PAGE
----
On to the next one…oh yes, there was another issue.
Again, without warning, our first order for the month for December never showed up. Our wound nurse placed the order on a Monday and on the following Thursday we were calling to ask where the delivery was. Again, like the bandage issue, the first response was “I don’t know what happened” and an immediate overnight shipment was sent. The second time it happened, though, I was told that our insurance company had yet to respond to the initial authorization for the order. This seemed weird to me because at this point, we’ve been placing orders every two weeks for five months at this point. Skeptical, I called my insurance company and learned that…. there was no request from Valor pending with my insurance. Nothing!
Beyond frustrated, I called Sally at Valor—did I mention I had a direct number and name of a supervisor at Valor at this point? I explained that I spoke with my insurance company and was told that there were no authorization requests pending, none. “What’s the hold up?” Despite my information, Sally, without further investigation, continued to tell me the issue was insurance related and that it was out of Valor’s hands.
I called my insurance company again and confirmed that there were no authorizations pending. I then called Sally at Valor back, but this time, I conferenced in a supervisor from my insurance company. The supervisor from my insurance company confirmed for Sally that nothing was pending and strongly asked why the order had yet to ship. Suddenly, Sally’s attitude changed and lo and behold, the next morning, I had the order in my hands. And an important note: I have not had to chase after another order since.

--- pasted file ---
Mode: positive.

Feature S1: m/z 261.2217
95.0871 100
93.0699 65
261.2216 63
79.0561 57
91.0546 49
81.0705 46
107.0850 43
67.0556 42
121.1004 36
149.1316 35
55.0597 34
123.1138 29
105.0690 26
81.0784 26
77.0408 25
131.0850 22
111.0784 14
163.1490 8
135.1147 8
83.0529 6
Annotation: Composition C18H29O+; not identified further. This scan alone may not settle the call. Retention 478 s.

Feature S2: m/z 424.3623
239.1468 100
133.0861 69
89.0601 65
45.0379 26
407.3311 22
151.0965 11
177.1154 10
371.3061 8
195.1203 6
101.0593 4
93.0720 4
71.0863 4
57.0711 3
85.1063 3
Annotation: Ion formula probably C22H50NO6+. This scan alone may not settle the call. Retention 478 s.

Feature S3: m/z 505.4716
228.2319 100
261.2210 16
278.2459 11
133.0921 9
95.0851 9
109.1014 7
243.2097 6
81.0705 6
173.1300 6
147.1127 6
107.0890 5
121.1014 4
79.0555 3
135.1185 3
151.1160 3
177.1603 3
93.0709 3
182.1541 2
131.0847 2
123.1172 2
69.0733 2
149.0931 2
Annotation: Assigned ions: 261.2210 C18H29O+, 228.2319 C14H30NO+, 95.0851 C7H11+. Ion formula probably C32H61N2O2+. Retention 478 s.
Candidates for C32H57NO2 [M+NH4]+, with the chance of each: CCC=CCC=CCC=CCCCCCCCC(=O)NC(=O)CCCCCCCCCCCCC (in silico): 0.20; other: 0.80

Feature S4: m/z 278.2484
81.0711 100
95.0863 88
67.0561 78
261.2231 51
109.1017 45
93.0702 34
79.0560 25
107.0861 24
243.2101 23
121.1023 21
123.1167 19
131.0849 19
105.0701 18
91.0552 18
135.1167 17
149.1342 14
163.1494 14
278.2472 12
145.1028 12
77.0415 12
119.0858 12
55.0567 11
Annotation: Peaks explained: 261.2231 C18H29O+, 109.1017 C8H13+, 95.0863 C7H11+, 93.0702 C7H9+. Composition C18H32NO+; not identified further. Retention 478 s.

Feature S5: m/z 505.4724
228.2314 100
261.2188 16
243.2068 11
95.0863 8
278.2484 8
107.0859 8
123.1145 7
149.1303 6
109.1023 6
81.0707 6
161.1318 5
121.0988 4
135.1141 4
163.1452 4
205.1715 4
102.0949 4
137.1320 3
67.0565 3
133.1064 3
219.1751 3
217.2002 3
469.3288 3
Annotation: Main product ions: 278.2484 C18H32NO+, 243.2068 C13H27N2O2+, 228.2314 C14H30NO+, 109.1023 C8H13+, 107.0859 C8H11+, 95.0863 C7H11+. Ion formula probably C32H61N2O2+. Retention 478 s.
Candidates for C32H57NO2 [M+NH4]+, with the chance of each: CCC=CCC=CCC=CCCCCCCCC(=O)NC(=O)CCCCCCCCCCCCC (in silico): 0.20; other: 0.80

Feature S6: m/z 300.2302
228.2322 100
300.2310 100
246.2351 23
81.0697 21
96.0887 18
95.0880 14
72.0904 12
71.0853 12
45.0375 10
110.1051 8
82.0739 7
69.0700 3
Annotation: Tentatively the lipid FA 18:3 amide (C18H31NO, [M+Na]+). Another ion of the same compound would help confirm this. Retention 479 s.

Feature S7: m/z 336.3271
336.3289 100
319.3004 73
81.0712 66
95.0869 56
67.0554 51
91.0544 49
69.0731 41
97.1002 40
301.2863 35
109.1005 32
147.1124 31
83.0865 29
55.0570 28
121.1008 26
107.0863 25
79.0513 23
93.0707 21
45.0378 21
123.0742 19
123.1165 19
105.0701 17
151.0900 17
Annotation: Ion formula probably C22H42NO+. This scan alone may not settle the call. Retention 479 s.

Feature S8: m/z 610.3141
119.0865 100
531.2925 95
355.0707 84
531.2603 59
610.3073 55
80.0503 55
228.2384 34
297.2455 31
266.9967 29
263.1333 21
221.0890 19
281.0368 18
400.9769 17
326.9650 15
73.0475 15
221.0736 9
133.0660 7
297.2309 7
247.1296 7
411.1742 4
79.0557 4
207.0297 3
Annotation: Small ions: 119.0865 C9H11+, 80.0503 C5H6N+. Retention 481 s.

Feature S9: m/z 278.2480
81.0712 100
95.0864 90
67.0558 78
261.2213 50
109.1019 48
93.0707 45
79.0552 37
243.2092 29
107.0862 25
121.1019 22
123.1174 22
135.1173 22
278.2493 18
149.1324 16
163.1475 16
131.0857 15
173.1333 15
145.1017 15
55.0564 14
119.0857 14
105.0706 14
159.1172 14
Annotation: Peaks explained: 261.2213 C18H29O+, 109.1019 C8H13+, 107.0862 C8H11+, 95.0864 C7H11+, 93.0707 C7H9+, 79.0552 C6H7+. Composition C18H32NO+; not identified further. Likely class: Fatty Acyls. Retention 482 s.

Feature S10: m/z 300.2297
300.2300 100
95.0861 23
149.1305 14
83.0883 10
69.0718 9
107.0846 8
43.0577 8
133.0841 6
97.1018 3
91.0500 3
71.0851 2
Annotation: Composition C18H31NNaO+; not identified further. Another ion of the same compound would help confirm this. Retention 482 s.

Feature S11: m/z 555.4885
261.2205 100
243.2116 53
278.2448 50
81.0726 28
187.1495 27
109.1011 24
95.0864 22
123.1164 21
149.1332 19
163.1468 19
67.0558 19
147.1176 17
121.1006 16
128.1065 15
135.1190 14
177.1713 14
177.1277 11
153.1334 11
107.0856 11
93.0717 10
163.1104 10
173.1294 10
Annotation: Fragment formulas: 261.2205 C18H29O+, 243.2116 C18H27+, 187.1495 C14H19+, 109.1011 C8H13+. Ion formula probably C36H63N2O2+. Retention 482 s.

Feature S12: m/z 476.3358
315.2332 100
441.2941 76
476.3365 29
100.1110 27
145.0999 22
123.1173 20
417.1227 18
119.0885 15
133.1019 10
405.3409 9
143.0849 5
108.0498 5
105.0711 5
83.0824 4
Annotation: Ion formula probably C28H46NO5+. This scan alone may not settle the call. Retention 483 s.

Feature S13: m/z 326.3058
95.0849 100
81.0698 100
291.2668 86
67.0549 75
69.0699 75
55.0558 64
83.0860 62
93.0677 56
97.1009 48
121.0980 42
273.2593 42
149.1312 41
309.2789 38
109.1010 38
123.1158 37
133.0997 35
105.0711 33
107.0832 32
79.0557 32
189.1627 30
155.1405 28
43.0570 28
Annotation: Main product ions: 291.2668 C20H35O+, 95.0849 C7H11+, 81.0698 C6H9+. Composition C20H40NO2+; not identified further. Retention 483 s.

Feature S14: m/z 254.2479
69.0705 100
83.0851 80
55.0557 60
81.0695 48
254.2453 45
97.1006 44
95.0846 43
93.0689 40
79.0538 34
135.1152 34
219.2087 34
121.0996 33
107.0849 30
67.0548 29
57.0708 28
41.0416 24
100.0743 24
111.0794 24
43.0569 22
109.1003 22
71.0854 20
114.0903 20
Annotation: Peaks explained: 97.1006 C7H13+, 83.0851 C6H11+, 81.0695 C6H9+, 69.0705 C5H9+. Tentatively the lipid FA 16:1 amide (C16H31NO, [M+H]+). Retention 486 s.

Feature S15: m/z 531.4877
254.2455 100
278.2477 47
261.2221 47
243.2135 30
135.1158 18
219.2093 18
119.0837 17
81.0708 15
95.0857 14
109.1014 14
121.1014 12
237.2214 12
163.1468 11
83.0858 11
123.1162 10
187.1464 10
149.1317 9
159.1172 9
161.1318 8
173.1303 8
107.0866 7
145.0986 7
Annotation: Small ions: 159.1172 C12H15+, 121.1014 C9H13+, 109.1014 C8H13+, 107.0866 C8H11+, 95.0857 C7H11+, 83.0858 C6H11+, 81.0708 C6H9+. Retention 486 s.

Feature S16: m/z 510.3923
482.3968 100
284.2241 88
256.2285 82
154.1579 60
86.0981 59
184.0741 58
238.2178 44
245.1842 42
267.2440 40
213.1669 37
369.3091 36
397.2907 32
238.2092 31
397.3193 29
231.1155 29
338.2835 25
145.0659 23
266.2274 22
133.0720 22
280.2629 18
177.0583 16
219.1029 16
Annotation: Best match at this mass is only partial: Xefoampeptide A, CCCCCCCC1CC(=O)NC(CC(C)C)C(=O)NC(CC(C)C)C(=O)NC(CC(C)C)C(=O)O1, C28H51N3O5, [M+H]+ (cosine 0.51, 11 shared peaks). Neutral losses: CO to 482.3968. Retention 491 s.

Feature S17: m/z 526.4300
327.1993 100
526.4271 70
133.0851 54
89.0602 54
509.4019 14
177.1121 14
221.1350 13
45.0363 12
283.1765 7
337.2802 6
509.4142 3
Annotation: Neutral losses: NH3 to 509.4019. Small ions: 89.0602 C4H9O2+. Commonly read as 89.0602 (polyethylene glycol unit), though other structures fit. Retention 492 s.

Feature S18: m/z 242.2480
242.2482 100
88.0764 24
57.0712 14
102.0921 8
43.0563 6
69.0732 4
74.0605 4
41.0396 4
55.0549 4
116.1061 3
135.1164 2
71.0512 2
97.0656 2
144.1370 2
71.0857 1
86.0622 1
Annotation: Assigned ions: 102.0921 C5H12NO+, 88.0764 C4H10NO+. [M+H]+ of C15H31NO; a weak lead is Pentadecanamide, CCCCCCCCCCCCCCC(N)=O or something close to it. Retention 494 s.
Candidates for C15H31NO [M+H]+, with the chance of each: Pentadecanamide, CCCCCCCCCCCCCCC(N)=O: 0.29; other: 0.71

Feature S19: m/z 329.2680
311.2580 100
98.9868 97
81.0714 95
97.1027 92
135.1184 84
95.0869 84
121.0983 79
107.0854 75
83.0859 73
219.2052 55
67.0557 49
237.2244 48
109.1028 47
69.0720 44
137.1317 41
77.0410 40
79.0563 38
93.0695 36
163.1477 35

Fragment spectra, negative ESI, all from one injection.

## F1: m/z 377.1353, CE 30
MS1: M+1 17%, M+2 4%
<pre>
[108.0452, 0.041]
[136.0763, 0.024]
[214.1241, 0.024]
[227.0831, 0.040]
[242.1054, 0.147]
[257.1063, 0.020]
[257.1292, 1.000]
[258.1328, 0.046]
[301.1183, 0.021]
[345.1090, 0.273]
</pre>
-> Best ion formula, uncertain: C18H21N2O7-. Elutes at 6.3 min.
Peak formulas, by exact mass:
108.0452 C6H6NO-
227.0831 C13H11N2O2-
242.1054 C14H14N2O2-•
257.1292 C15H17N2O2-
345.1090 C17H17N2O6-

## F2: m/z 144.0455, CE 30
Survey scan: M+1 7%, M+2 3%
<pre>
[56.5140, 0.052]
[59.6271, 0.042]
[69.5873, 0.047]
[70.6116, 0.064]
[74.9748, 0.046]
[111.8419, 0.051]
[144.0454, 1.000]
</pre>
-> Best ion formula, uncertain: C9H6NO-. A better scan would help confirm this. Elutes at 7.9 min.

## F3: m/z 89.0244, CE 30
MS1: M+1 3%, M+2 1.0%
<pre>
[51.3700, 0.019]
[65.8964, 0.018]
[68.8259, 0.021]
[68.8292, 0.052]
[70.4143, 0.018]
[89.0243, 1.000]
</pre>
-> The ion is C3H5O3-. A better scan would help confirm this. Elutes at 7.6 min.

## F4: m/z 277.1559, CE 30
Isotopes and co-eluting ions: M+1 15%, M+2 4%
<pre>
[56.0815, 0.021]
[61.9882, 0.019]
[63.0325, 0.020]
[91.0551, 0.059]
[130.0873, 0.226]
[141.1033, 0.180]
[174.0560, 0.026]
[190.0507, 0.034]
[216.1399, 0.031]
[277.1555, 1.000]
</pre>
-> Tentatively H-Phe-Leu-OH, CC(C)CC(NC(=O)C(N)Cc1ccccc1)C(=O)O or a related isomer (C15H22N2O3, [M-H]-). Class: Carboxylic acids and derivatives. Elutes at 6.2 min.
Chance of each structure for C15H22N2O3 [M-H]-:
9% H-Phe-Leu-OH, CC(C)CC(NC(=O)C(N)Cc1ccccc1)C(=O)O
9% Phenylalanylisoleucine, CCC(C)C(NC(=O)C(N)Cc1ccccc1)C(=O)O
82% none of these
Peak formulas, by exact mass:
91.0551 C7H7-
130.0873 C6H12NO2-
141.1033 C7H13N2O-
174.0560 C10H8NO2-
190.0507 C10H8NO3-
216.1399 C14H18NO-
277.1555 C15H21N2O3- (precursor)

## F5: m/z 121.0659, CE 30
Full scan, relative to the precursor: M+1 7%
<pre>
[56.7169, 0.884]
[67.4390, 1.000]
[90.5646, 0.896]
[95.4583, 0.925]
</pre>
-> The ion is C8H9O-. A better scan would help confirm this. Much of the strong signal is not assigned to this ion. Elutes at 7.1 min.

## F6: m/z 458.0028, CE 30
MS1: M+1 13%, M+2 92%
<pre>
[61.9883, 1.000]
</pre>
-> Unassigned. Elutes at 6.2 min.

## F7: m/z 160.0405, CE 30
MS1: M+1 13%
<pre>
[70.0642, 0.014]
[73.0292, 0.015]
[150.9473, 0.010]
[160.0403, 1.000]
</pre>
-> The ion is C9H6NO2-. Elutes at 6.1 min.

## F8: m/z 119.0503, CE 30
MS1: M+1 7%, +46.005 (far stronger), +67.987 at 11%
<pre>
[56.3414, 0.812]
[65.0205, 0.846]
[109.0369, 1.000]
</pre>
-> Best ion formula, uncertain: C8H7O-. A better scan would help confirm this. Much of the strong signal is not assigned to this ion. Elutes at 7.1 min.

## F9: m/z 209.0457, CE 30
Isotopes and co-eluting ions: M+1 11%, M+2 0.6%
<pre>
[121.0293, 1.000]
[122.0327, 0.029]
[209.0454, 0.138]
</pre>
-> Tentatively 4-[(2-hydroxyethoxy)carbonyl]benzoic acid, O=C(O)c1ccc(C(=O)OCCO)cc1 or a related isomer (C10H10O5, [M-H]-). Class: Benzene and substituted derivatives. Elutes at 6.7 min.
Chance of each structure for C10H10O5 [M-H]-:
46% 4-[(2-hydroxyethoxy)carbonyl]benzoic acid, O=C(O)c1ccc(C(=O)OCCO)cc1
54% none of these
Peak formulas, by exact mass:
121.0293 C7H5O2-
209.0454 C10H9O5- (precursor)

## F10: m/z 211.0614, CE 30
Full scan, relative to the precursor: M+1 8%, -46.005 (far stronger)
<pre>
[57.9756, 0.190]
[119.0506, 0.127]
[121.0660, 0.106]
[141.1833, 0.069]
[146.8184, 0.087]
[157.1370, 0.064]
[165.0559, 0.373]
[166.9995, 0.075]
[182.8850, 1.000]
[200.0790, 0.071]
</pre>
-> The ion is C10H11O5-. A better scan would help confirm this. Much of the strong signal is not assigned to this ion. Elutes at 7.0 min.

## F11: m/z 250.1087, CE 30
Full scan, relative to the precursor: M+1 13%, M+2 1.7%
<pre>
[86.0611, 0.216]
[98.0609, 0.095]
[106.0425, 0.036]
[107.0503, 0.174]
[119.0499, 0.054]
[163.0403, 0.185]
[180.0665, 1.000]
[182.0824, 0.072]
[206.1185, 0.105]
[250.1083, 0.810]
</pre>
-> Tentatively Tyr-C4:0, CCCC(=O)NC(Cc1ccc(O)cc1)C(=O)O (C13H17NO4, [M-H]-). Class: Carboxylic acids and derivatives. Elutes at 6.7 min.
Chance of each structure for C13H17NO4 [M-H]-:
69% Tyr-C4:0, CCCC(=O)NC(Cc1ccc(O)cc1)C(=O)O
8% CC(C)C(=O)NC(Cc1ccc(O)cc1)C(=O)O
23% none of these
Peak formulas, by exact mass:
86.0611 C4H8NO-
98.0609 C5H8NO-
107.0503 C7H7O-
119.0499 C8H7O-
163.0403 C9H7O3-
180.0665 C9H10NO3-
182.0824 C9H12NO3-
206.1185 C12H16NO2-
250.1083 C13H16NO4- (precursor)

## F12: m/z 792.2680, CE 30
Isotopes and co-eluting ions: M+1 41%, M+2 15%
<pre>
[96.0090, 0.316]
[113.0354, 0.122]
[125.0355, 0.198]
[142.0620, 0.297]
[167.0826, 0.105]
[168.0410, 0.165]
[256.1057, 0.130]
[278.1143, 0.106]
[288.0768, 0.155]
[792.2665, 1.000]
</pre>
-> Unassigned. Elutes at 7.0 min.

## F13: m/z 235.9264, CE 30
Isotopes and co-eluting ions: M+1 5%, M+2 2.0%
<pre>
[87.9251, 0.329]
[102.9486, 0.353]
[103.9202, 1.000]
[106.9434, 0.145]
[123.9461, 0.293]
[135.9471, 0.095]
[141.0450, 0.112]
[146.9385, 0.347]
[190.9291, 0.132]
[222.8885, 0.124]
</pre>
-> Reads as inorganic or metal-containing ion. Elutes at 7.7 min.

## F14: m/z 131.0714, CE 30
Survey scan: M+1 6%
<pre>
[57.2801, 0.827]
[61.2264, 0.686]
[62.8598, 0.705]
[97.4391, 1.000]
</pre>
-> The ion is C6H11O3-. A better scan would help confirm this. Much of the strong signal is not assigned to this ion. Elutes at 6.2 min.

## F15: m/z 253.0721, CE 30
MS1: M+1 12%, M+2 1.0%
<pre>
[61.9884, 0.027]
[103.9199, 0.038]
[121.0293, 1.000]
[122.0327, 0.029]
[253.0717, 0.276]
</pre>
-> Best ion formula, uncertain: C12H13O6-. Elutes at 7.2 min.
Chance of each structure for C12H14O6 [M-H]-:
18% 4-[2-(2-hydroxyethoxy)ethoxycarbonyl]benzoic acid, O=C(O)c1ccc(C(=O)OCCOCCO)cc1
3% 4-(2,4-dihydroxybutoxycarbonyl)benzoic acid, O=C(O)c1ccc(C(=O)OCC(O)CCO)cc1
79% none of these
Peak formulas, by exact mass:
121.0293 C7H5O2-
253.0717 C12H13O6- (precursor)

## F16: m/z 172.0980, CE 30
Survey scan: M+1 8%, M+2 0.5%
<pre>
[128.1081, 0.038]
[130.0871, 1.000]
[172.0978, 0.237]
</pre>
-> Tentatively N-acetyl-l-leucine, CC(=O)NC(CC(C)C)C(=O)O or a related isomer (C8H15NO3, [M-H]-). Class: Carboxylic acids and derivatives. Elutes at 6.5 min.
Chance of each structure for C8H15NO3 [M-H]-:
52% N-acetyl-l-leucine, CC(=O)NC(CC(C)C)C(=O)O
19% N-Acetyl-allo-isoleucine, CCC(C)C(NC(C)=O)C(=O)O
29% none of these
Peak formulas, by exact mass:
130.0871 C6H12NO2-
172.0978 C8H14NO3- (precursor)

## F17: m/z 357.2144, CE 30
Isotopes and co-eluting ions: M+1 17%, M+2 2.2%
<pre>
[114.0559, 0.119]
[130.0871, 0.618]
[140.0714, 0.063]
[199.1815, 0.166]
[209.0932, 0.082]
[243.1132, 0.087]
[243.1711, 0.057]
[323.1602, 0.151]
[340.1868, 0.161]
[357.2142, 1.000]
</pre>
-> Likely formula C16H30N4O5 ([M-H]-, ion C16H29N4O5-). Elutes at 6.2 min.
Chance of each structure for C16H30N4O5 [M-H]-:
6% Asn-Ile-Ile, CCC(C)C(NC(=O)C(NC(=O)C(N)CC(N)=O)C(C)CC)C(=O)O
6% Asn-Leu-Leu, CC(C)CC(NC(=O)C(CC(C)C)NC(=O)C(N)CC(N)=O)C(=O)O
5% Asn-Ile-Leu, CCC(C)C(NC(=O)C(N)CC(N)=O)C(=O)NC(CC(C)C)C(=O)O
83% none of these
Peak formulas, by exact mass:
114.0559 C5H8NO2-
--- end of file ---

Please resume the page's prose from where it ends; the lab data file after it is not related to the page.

Why Valor stuck to the “it’s with insurance” stance until I brought in reinforcements, I don’t know. I would like to say maybe it was a system problem on their end, but given how fast Valor’s tune changed once I brought in my insurance rep, I’m not willing to give them the benefit of that doubt. Jumping back to the bandage issues, why did it take so many orders before they helped me understand the root cause? I don’t know. All I know for sure is that, unfortunately, customer experience is not a strong-point for many of these types of vendors. And considering that some people’s lives are dependent on some of the supplies they provide, well, it’s sad. This, this is why it is so important to have and use a backbone.
Let’s highlight what I hope you got from this example:
If you’re facing roadblocks like the one I faced with the limit on the bandages, inquire with your insurance and physicians on what you can do. In many cases, there are options.
The Insurance Company is not always the bad-guy
Yes, I do work for them, but I have to follow the same process as our other members and (and!) based on everything I have seen over the last few years, I truly believe I would be saying this if I didn’t work where I work. The fact of the matter is, when it comes to a situation like this, your insurance company is typically ready to help you as you are their member and they need to make sure you are satisfied.
First, I should have called Valor myself from the get-go. While I would never want to make things difficult for our wound nurse, not having the supplies K needed was far worse. Second, I could have let things go when Valor continued to tell me that the issue was with the insurance company. But with both places telling me it wasn’t them, I knew the best thing to do was to get everyone on the same page myself.
I am not a healthcare professional. I am not a doctor. I am not a nurse. I am not a social worker. I am simply sharing the information learned from my own experience. Your experience is going to be different.
By reading, and if you chose, utilizing any information, tips, etc. found on On Caring and Grief you are doing so at your own risk.
Opinions expressed here on On Caring and Grief are mine and mine alone.